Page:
Running for strength athletes

Running makes most strength athletes cringe. 

Perhaps you're the same, and hate anything that even looks like cardio.  Often, once the benefits of strength training are experienced, running and cardio training are easily forgotten, and relegated to the scrap heap of, things we shouldn't do.

But; Do you really want to be the person who lives through, "that awkward moment when you're wearing Nikes, and you can't do it"?

The reality is, the right kind of cardio including running when combined with a proper strength program, can help improve performance and results. 

It's often like there are two separate worlds, that can't co-exist.  "Running world" and "Lifting world".  I've observed that people living exclusively in either "world" have sub-optimal health and performance.

Runners who don't lift, are falling apart, even if they're still awesome runners. And lifters who don't run, have little to no endurance and are puffed out even climbing a set of stairs.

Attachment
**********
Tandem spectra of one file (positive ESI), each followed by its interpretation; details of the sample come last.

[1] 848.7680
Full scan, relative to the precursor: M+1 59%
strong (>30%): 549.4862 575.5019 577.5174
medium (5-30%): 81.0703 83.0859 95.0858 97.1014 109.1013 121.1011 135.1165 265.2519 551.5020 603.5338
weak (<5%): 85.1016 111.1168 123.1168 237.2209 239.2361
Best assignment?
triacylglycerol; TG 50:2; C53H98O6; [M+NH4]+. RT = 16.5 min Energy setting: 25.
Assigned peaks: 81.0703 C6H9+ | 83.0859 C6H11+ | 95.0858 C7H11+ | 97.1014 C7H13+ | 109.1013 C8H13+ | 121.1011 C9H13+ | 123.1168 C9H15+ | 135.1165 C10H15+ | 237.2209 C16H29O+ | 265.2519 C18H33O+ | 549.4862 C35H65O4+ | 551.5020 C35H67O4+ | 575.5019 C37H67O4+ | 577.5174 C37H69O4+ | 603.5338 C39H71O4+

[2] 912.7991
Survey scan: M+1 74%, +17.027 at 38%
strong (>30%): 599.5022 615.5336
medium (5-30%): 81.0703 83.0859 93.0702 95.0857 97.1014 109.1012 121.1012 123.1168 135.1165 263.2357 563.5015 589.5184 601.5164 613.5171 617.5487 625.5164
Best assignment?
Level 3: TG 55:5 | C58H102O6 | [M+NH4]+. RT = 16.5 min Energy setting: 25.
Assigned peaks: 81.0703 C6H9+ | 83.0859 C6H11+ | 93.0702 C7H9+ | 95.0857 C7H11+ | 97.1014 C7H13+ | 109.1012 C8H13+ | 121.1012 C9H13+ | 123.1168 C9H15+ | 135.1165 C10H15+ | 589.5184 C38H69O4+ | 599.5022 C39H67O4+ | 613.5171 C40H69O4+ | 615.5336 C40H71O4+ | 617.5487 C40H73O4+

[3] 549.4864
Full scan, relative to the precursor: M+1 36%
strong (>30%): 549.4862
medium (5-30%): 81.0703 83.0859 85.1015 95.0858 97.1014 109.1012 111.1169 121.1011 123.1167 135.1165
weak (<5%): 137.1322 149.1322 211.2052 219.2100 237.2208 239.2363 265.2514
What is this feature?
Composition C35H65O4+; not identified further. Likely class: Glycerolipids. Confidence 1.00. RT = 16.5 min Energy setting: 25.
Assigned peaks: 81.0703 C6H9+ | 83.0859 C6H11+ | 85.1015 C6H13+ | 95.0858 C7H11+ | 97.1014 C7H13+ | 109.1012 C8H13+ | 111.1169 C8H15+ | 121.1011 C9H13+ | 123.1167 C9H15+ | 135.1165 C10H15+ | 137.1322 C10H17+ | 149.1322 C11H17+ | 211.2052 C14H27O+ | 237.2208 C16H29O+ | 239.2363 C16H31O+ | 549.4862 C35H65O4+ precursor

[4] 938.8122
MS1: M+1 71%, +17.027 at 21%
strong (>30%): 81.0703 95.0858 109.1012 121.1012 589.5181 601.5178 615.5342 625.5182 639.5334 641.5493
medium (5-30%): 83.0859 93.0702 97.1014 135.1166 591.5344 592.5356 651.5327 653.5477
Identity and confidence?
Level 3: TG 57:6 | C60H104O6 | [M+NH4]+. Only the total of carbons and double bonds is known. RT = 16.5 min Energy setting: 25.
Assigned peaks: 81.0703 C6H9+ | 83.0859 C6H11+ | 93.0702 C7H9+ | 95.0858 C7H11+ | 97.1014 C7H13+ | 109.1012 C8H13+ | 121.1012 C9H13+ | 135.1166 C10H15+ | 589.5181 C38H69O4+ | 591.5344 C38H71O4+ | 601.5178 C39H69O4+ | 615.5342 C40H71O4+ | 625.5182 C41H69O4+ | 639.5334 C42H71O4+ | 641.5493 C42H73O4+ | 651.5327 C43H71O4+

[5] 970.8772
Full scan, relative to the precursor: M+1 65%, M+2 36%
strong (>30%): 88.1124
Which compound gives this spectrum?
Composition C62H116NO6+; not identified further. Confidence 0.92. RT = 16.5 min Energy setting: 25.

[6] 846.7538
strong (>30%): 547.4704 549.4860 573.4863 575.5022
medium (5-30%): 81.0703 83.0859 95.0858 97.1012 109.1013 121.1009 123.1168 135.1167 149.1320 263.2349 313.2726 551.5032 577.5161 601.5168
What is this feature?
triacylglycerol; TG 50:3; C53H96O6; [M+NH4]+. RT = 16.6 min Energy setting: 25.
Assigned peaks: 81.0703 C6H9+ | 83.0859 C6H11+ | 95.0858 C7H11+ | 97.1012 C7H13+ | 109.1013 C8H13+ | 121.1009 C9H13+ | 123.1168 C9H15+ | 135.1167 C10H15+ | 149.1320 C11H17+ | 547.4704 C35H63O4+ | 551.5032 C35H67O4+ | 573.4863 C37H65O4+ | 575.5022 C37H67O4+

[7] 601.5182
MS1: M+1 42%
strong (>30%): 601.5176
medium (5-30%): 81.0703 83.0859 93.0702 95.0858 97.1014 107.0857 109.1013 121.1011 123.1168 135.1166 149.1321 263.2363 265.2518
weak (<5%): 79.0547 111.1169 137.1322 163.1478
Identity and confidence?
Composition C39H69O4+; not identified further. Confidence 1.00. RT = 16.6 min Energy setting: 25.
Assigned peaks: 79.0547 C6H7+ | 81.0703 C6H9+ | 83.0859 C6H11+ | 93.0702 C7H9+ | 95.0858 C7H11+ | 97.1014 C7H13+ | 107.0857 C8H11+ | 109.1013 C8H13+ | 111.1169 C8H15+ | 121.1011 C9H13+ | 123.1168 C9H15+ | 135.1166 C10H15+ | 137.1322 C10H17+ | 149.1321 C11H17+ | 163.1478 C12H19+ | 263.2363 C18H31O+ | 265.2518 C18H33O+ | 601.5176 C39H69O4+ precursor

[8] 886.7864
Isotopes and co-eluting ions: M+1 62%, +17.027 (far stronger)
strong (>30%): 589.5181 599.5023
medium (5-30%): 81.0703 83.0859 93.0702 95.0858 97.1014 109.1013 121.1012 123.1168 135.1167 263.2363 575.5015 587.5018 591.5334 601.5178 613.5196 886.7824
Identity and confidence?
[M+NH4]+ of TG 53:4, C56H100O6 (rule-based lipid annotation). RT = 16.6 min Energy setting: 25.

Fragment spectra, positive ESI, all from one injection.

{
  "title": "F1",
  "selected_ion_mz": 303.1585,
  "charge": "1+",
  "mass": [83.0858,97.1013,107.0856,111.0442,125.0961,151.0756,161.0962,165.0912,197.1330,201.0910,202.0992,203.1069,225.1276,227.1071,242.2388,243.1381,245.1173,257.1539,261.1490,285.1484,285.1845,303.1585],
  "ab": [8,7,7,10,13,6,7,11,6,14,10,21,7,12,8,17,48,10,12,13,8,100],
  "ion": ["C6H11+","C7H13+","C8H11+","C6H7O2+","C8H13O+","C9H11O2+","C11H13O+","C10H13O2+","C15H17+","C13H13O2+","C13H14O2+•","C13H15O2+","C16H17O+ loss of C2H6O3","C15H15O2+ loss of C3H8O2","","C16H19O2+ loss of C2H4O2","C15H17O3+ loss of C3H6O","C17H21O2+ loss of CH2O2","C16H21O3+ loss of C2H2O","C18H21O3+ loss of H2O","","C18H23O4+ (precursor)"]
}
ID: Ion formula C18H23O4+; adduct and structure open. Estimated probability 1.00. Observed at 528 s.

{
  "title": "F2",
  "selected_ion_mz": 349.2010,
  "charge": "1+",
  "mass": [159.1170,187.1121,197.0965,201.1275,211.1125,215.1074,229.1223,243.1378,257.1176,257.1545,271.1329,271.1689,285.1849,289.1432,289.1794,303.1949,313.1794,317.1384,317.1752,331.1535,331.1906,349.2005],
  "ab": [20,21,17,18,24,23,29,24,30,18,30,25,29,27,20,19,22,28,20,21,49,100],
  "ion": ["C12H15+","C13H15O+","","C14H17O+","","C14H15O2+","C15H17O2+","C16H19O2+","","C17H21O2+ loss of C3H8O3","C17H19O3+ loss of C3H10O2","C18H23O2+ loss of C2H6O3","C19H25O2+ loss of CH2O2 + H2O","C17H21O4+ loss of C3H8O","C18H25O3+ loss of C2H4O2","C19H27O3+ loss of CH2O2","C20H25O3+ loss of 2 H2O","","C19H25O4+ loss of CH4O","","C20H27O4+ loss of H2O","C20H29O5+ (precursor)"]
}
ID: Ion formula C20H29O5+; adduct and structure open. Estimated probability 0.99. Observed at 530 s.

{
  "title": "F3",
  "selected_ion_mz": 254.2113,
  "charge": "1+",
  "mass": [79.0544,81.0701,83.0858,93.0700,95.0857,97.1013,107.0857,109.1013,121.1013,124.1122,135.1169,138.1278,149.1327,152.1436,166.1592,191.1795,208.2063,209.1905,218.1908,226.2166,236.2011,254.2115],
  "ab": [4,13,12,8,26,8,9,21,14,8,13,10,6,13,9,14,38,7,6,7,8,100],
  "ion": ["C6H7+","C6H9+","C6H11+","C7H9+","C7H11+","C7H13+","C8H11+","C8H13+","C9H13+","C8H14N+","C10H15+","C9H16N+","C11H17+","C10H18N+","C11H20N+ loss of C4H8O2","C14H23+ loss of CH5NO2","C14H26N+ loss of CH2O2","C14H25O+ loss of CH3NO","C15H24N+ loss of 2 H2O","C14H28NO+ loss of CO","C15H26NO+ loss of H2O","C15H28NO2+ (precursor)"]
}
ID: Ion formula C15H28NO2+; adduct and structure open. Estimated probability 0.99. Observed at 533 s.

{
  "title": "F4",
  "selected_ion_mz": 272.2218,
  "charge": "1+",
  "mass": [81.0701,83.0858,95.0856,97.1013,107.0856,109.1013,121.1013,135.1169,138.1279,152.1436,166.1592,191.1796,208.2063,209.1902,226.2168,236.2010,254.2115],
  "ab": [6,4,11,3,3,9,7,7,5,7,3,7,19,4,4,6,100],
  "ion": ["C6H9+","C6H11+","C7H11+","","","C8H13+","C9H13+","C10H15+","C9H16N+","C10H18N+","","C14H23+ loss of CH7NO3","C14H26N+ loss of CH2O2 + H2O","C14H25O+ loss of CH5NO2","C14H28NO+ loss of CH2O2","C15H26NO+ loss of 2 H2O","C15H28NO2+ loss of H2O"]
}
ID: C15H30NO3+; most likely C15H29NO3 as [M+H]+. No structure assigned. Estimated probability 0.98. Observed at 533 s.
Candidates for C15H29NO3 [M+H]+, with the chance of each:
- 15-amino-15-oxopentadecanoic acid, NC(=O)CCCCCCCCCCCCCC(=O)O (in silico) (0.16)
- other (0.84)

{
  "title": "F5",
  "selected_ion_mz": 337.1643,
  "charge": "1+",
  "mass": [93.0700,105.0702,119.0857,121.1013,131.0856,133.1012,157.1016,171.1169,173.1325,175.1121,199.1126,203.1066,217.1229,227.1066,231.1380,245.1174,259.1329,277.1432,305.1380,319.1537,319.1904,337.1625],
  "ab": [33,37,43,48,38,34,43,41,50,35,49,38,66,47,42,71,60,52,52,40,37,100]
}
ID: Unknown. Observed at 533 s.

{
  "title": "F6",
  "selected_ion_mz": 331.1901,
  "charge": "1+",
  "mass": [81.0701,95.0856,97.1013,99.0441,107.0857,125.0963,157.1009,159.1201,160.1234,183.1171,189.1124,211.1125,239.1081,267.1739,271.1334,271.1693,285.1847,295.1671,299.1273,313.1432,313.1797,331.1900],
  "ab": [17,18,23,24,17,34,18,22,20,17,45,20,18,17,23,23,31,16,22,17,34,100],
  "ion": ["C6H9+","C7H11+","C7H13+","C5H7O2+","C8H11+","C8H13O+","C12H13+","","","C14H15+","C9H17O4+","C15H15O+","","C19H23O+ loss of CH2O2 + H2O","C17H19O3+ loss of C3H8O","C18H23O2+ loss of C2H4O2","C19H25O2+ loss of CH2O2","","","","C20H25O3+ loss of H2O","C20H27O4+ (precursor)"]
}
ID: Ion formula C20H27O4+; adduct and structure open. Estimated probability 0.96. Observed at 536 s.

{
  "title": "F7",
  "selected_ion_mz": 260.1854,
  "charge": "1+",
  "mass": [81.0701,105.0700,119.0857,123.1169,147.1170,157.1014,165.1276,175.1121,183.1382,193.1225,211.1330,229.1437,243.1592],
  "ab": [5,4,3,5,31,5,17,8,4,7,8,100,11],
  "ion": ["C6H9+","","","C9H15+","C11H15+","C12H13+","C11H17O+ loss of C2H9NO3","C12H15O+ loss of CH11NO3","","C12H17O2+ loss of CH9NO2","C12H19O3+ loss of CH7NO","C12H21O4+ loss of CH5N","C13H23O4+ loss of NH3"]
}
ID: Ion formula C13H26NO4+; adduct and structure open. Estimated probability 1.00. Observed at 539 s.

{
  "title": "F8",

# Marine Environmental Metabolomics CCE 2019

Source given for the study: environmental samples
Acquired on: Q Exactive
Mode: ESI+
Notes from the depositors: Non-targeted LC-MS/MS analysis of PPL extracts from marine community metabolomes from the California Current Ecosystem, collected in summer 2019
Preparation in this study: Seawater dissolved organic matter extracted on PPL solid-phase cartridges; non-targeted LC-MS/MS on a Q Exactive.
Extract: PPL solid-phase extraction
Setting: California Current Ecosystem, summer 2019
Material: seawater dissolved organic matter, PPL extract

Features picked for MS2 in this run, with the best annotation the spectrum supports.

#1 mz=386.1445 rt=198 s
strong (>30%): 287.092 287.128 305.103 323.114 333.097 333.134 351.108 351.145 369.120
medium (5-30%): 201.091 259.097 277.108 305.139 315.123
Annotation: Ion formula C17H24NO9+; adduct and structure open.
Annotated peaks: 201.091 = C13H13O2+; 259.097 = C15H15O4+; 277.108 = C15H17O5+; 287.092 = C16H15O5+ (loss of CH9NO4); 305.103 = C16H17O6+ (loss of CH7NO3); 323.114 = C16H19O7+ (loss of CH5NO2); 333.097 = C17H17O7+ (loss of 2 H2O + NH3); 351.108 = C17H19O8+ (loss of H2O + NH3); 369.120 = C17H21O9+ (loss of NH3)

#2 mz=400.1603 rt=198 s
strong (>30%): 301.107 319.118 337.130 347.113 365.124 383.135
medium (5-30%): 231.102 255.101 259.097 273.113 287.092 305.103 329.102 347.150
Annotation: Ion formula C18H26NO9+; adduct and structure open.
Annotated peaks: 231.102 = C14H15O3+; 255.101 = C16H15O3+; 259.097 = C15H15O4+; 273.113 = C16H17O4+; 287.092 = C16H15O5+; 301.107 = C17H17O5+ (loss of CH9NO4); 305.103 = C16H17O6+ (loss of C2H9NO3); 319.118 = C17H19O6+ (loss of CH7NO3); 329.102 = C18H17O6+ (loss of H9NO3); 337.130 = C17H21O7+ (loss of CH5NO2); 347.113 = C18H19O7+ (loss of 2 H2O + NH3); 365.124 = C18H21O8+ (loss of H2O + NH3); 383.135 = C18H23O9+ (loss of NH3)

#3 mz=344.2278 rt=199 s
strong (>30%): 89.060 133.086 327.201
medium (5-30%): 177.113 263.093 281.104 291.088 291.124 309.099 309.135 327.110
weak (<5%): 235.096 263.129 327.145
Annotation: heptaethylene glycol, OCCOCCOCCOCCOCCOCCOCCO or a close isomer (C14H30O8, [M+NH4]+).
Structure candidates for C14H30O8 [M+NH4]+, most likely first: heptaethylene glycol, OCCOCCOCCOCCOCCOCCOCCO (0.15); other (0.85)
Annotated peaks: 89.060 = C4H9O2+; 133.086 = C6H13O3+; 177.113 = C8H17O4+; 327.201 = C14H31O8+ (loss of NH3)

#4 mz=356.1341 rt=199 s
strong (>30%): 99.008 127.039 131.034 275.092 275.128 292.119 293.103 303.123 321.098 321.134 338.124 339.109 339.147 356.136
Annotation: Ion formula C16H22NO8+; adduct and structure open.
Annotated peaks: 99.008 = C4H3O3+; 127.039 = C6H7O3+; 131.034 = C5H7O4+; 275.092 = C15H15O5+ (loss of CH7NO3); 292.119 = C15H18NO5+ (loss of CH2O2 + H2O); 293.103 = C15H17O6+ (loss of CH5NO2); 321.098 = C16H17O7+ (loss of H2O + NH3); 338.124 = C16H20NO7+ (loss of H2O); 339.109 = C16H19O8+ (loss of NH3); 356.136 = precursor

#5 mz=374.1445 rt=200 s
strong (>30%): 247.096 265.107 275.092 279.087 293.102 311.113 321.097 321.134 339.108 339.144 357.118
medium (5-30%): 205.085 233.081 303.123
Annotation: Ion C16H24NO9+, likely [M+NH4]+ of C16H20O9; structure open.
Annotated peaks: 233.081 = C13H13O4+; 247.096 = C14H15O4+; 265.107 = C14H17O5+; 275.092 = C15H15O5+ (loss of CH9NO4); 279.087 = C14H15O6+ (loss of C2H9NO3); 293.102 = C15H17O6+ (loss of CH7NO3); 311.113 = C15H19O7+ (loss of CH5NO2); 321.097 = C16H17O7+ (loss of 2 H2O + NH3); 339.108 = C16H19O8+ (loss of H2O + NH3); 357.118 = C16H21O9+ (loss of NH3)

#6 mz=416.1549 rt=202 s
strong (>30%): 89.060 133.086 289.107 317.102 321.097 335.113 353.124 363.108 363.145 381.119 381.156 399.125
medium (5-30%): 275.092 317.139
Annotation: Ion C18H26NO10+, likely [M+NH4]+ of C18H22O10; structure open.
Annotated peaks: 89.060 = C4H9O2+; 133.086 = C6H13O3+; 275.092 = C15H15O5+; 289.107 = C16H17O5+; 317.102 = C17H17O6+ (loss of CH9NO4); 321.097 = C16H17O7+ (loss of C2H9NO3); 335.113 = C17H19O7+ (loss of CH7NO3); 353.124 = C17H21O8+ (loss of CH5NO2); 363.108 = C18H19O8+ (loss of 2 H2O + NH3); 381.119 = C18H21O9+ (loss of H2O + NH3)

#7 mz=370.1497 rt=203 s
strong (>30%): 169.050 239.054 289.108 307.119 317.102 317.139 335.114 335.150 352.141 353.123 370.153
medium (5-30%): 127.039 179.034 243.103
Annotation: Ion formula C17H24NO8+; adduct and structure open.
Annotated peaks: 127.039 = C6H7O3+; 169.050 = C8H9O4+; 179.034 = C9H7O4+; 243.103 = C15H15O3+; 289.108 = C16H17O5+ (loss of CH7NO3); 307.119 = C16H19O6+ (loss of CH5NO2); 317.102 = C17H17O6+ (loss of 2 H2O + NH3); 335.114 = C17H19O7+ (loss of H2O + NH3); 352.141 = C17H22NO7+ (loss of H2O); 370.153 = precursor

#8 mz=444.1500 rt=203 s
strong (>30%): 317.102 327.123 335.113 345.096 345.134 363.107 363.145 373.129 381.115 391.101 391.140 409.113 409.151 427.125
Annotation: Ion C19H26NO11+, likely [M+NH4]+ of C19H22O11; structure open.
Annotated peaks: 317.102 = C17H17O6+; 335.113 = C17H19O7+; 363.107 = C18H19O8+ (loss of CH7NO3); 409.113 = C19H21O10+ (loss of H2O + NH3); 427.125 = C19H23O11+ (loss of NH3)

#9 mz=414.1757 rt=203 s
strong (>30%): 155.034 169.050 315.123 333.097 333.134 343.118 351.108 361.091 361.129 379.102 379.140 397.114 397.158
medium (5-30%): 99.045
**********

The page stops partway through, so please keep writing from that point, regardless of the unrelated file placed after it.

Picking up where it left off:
The right mix of both training modalities in a smartly constructed program will help either athlete be the healthiest version of themselves, while producing optimum performances for their chosen sport. 

And if you're simply training for appearance, the combination of running with strength training will produce the type of body that most desire.  Most are not chasing the results achieved at either end of the spectrum of running and lifting, which can be like skelator, or the Hulk. 

We just don't want that.  So find the right balance and enjoy your training, and the results that come with it.

Obviously, you can run indoors on a tread mill or outside in the fresh air.  I find mixing it up works best, so I run indoors when it's cold or rainy outside, but really enjoy outdoor runs when the weather is good.  

Running outdoors also has a different feel and impact on the body to tread mill running, so it's good to not let the body settle into a rhythm just doing one.  Repetitively training the same way can  produce less results over time as the body becomes accustomed to it, and taken to extreme can lead to over training more easily than a varied program.